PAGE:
We all have headaches. Some people have them when they are tired, some people when they do not get enough sleep, some people have headaches if they do not drink enough water during the day, etc.
Did you know that headaches are one of the main reasons people miss work and school or visit a doctor?
According to the latest statistics, provided by the National Headache Foundation of America, more than 28 million Americans suffer from migraines. And that’s a big number, do not you think? As we said, there are many different causes for migraine from a cold to premenstrual syndrome, for those who suffer it can be difficult to understand what type of headache they are experiencing and how to manage their condition.
Types of Headaches
First, you should know that the most common headaches are caused by these common reasons: vascular problems (high blood pressure, toxic overload, etc.), muscle contractions (tense muscles, stress, and others), and inflammation (infection).
1. ATM Headache
Temporal Mandibular Joint headache or TMJ headache is usually caused by problems with the jaw, mandibular joint and lower facial muscles. This may be due to tightening or clenching of teeth, jaw tension, jaw joint dislocation, and arthritis.
But, the bad thing about this headache is that the pain does not just occur in the jaw, it can also spread upwards towards the cheeks, temples and ears or down towards the neck and shoulders.
2. Sinus Headache
A sinus headache usually occurs when the sinus or nasal cavity becomes inflamed or blocked. This can cause pain behind the cheeks, nose and eyes and gets worse when you bend or when you wake up.
The most common causes are: allergic reaction, a tumor, or an infection. Depending on their cause, the symptoms may resemble those of the migraine.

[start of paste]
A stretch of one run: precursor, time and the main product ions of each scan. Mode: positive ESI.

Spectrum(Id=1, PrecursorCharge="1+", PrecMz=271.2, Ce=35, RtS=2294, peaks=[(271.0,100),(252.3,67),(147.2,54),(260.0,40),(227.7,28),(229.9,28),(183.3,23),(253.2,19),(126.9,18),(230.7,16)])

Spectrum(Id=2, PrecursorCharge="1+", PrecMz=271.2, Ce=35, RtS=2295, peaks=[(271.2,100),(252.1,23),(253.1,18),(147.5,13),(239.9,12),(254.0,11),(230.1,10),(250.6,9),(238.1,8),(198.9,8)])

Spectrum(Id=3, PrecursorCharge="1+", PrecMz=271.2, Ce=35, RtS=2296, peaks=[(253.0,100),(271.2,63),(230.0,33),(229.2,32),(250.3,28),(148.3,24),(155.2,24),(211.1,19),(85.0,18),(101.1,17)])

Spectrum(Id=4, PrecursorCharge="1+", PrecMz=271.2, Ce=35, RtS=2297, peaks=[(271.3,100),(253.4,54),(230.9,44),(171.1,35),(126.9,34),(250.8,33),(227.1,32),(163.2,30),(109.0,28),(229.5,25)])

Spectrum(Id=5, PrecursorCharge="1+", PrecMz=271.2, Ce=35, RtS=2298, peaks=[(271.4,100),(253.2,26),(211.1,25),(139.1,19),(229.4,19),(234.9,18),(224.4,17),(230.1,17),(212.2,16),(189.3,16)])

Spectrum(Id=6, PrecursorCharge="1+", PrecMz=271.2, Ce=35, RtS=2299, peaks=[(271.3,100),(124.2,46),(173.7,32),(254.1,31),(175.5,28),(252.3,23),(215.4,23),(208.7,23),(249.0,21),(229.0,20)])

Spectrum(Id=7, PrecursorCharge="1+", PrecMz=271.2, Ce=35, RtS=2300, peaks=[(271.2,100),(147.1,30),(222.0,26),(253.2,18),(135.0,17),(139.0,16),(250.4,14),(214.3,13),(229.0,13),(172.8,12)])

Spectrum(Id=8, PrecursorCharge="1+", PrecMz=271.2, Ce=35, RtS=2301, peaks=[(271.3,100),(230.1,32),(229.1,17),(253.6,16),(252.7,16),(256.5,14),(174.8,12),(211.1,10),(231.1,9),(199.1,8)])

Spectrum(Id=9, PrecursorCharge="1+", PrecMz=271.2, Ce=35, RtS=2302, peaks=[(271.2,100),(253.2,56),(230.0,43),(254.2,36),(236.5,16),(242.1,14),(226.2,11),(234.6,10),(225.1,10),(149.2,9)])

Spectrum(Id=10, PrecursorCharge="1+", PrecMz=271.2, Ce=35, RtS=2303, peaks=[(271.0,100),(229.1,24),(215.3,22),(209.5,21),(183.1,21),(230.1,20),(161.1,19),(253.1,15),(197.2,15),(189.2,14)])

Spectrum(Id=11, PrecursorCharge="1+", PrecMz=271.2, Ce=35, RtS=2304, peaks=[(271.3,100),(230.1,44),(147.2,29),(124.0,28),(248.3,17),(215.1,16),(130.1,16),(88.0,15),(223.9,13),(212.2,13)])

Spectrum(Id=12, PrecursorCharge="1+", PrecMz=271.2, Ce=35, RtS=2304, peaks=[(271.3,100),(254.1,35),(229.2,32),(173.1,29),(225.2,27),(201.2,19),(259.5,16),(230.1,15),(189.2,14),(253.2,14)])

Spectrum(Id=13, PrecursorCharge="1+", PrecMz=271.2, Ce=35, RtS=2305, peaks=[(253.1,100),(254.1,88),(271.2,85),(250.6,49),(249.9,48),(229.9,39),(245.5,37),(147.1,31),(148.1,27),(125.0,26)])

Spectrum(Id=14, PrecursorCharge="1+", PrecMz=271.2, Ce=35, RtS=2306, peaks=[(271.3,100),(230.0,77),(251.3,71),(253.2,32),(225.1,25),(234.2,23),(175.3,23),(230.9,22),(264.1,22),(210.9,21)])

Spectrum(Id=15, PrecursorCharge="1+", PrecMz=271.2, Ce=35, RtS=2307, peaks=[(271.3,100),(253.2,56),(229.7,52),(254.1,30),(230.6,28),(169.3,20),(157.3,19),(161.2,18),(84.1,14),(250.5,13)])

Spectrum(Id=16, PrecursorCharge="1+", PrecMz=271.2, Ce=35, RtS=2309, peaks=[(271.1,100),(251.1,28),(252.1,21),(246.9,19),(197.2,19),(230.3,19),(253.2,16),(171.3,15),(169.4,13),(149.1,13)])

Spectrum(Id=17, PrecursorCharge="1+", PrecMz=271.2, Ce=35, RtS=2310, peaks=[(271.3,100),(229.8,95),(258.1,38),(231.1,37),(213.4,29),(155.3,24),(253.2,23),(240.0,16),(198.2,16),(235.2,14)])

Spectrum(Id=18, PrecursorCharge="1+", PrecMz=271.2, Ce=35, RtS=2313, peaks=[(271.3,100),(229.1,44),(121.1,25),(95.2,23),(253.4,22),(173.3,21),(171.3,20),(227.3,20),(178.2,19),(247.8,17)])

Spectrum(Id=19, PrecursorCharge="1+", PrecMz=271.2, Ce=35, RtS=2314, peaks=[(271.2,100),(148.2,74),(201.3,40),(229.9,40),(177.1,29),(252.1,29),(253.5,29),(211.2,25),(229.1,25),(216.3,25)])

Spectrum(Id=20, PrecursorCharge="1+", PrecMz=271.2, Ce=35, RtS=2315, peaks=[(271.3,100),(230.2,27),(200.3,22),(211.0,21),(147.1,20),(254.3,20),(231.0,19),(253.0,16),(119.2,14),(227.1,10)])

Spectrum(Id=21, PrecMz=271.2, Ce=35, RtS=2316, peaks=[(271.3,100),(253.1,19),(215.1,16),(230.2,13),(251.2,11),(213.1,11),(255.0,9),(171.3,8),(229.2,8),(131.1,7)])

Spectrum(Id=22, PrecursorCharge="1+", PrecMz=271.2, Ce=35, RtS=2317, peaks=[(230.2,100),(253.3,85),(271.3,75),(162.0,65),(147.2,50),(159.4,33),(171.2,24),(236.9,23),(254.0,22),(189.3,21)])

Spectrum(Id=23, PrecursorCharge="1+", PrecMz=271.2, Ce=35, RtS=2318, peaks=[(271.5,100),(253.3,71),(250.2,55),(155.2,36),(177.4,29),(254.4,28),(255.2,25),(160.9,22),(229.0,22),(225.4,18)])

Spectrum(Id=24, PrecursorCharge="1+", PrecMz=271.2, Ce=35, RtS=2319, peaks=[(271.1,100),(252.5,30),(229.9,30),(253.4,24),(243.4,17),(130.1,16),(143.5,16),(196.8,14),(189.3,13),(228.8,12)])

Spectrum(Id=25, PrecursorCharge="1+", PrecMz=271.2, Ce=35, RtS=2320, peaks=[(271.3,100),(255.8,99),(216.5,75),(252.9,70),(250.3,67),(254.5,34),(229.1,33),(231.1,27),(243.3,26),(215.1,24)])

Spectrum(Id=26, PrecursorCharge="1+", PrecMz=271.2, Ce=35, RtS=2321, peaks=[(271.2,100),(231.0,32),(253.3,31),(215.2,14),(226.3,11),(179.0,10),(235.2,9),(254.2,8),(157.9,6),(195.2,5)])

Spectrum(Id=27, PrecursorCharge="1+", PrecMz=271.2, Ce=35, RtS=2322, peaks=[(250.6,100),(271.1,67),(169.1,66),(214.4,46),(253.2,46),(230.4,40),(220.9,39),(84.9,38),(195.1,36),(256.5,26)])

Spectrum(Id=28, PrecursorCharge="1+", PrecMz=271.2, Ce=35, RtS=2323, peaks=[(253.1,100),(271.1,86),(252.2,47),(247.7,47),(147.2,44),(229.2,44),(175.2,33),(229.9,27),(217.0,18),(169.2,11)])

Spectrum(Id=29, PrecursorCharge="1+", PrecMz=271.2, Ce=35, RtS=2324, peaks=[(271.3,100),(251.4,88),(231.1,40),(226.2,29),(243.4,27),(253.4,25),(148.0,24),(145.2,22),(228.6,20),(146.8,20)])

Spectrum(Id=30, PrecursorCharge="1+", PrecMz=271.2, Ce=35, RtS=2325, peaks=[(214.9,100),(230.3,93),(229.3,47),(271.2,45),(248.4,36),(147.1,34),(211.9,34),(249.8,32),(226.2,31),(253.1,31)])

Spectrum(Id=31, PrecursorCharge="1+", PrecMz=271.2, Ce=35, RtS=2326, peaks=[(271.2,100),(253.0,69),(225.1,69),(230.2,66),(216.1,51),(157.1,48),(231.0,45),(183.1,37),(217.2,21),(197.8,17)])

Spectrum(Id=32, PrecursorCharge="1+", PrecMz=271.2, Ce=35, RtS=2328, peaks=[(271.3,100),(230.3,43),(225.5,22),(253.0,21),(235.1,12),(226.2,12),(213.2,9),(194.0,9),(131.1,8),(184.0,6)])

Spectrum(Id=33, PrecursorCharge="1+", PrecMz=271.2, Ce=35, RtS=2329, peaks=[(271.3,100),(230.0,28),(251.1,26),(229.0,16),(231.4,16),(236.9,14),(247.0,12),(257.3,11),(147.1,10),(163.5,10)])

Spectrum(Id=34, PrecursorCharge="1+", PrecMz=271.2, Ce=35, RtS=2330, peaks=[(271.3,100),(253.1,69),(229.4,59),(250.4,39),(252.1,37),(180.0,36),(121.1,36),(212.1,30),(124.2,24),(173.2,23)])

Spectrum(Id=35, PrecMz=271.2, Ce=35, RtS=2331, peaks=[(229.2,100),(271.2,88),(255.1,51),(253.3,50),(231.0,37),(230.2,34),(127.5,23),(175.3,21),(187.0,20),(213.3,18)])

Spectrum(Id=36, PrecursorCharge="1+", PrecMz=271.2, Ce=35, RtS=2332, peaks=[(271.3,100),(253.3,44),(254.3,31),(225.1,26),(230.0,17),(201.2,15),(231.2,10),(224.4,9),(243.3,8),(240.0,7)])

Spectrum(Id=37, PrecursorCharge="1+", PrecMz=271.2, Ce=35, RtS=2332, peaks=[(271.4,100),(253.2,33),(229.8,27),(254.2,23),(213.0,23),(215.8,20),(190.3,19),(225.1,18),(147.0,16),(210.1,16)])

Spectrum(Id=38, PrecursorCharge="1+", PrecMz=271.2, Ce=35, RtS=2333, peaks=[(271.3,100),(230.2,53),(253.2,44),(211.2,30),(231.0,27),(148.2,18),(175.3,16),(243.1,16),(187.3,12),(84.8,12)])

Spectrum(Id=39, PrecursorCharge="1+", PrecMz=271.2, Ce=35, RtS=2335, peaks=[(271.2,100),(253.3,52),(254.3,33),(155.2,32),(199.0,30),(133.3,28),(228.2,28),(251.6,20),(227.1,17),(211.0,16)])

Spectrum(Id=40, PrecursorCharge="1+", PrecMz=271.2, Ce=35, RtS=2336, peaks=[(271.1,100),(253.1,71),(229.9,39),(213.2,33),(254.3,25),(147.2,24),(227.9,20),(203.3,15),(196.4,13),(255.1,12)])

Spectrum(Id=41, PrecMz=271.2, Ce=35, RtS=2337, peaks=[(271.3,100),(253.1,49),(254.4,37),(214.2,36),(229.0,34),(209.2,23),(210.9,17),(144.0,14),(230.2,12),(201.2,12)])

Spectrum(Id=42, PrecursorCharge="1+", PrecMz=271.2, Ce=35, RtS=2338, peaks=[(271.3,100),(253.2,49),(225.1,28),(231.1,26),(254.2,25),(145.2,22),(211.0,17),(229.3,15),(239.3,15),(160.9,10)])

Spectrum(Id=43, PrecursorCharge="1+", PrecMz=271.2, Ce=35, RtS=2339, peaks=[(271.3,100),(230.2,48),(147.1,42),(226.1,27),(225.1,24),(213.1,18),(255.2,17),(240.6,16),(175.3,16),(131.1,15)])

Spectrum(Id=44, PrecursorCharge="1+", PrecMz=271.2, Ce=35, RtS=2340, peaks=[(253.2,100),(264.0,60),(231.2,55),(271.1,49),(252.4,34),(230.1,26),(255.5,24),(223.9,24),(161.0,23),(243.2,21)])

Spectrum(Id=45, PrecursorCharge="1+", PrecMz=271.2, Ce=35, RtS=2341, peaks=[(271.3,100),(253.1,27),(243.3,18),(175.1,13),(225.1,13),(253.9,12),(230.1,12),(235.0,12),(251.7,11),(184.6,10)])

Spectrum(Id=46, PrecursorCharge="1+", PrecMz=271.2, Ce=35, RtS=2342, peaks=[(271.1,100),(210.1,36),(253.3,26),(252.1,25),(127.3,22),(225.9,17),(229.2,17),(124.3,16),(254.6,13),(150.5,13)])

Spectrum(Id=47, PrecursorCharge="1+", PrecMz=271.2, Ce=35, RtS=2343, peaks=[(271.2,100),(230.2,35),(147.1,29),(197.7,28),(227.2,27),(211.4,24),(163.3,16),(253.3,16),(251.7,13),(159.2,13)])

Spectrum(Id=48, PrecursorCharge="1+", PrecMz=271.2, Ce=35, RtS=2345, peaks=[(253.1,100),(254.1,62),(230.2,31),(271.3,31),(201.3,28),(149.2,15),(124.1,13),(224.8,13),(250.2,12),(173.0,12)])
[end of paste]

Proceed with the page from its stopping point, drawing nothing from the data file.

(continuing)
3. Headache in Clusters
Have you heard the term cluster headache? Well, if not, you should definitely read this: A cluster headache is a very acute, and very painful headache that comes and goes several times a day for months followed by periods without headaches that can last up to 6 months.
Well, the pain comes unannounced and typically affects only one side of the head, often accompanied by a red eye and runny nose. The most commonly affected areas are: over the eye and near the temples. These headaches generally last less than an hour and occur at about the same time of day each day.
4. Tension Headache
Tension headache is caused by these 2 simple reasons: stress and anxiety. As the muscles tighten in your shoulders, neck and jaw, the headache tends to cause pressure and contractions that affect your temples, face and scalp.
The tension headache can last from a few minutes to a few days. The detonators can be sleep deprivation, skipped meals, stressful situations, acute emotions and alcohol consumption.
5. Headache in the Neck
This headache is also known as Cervicogenic Headache. And the headaches in the neck really do not affect your head. But although the pain occurs in your neck and shoulder blades, you may perceive it as originating in the back of your head or at the base of your skull.
So medical experts say the best way to remove that pain is to cure the root cause, be it a pinched nerve, muscle knots, muscle damage, abnormal bone growth, tumors, swelling of tissues and joint problems. Relief can be found through massages, acupuncture, physiotherapy and chiropractic treatments.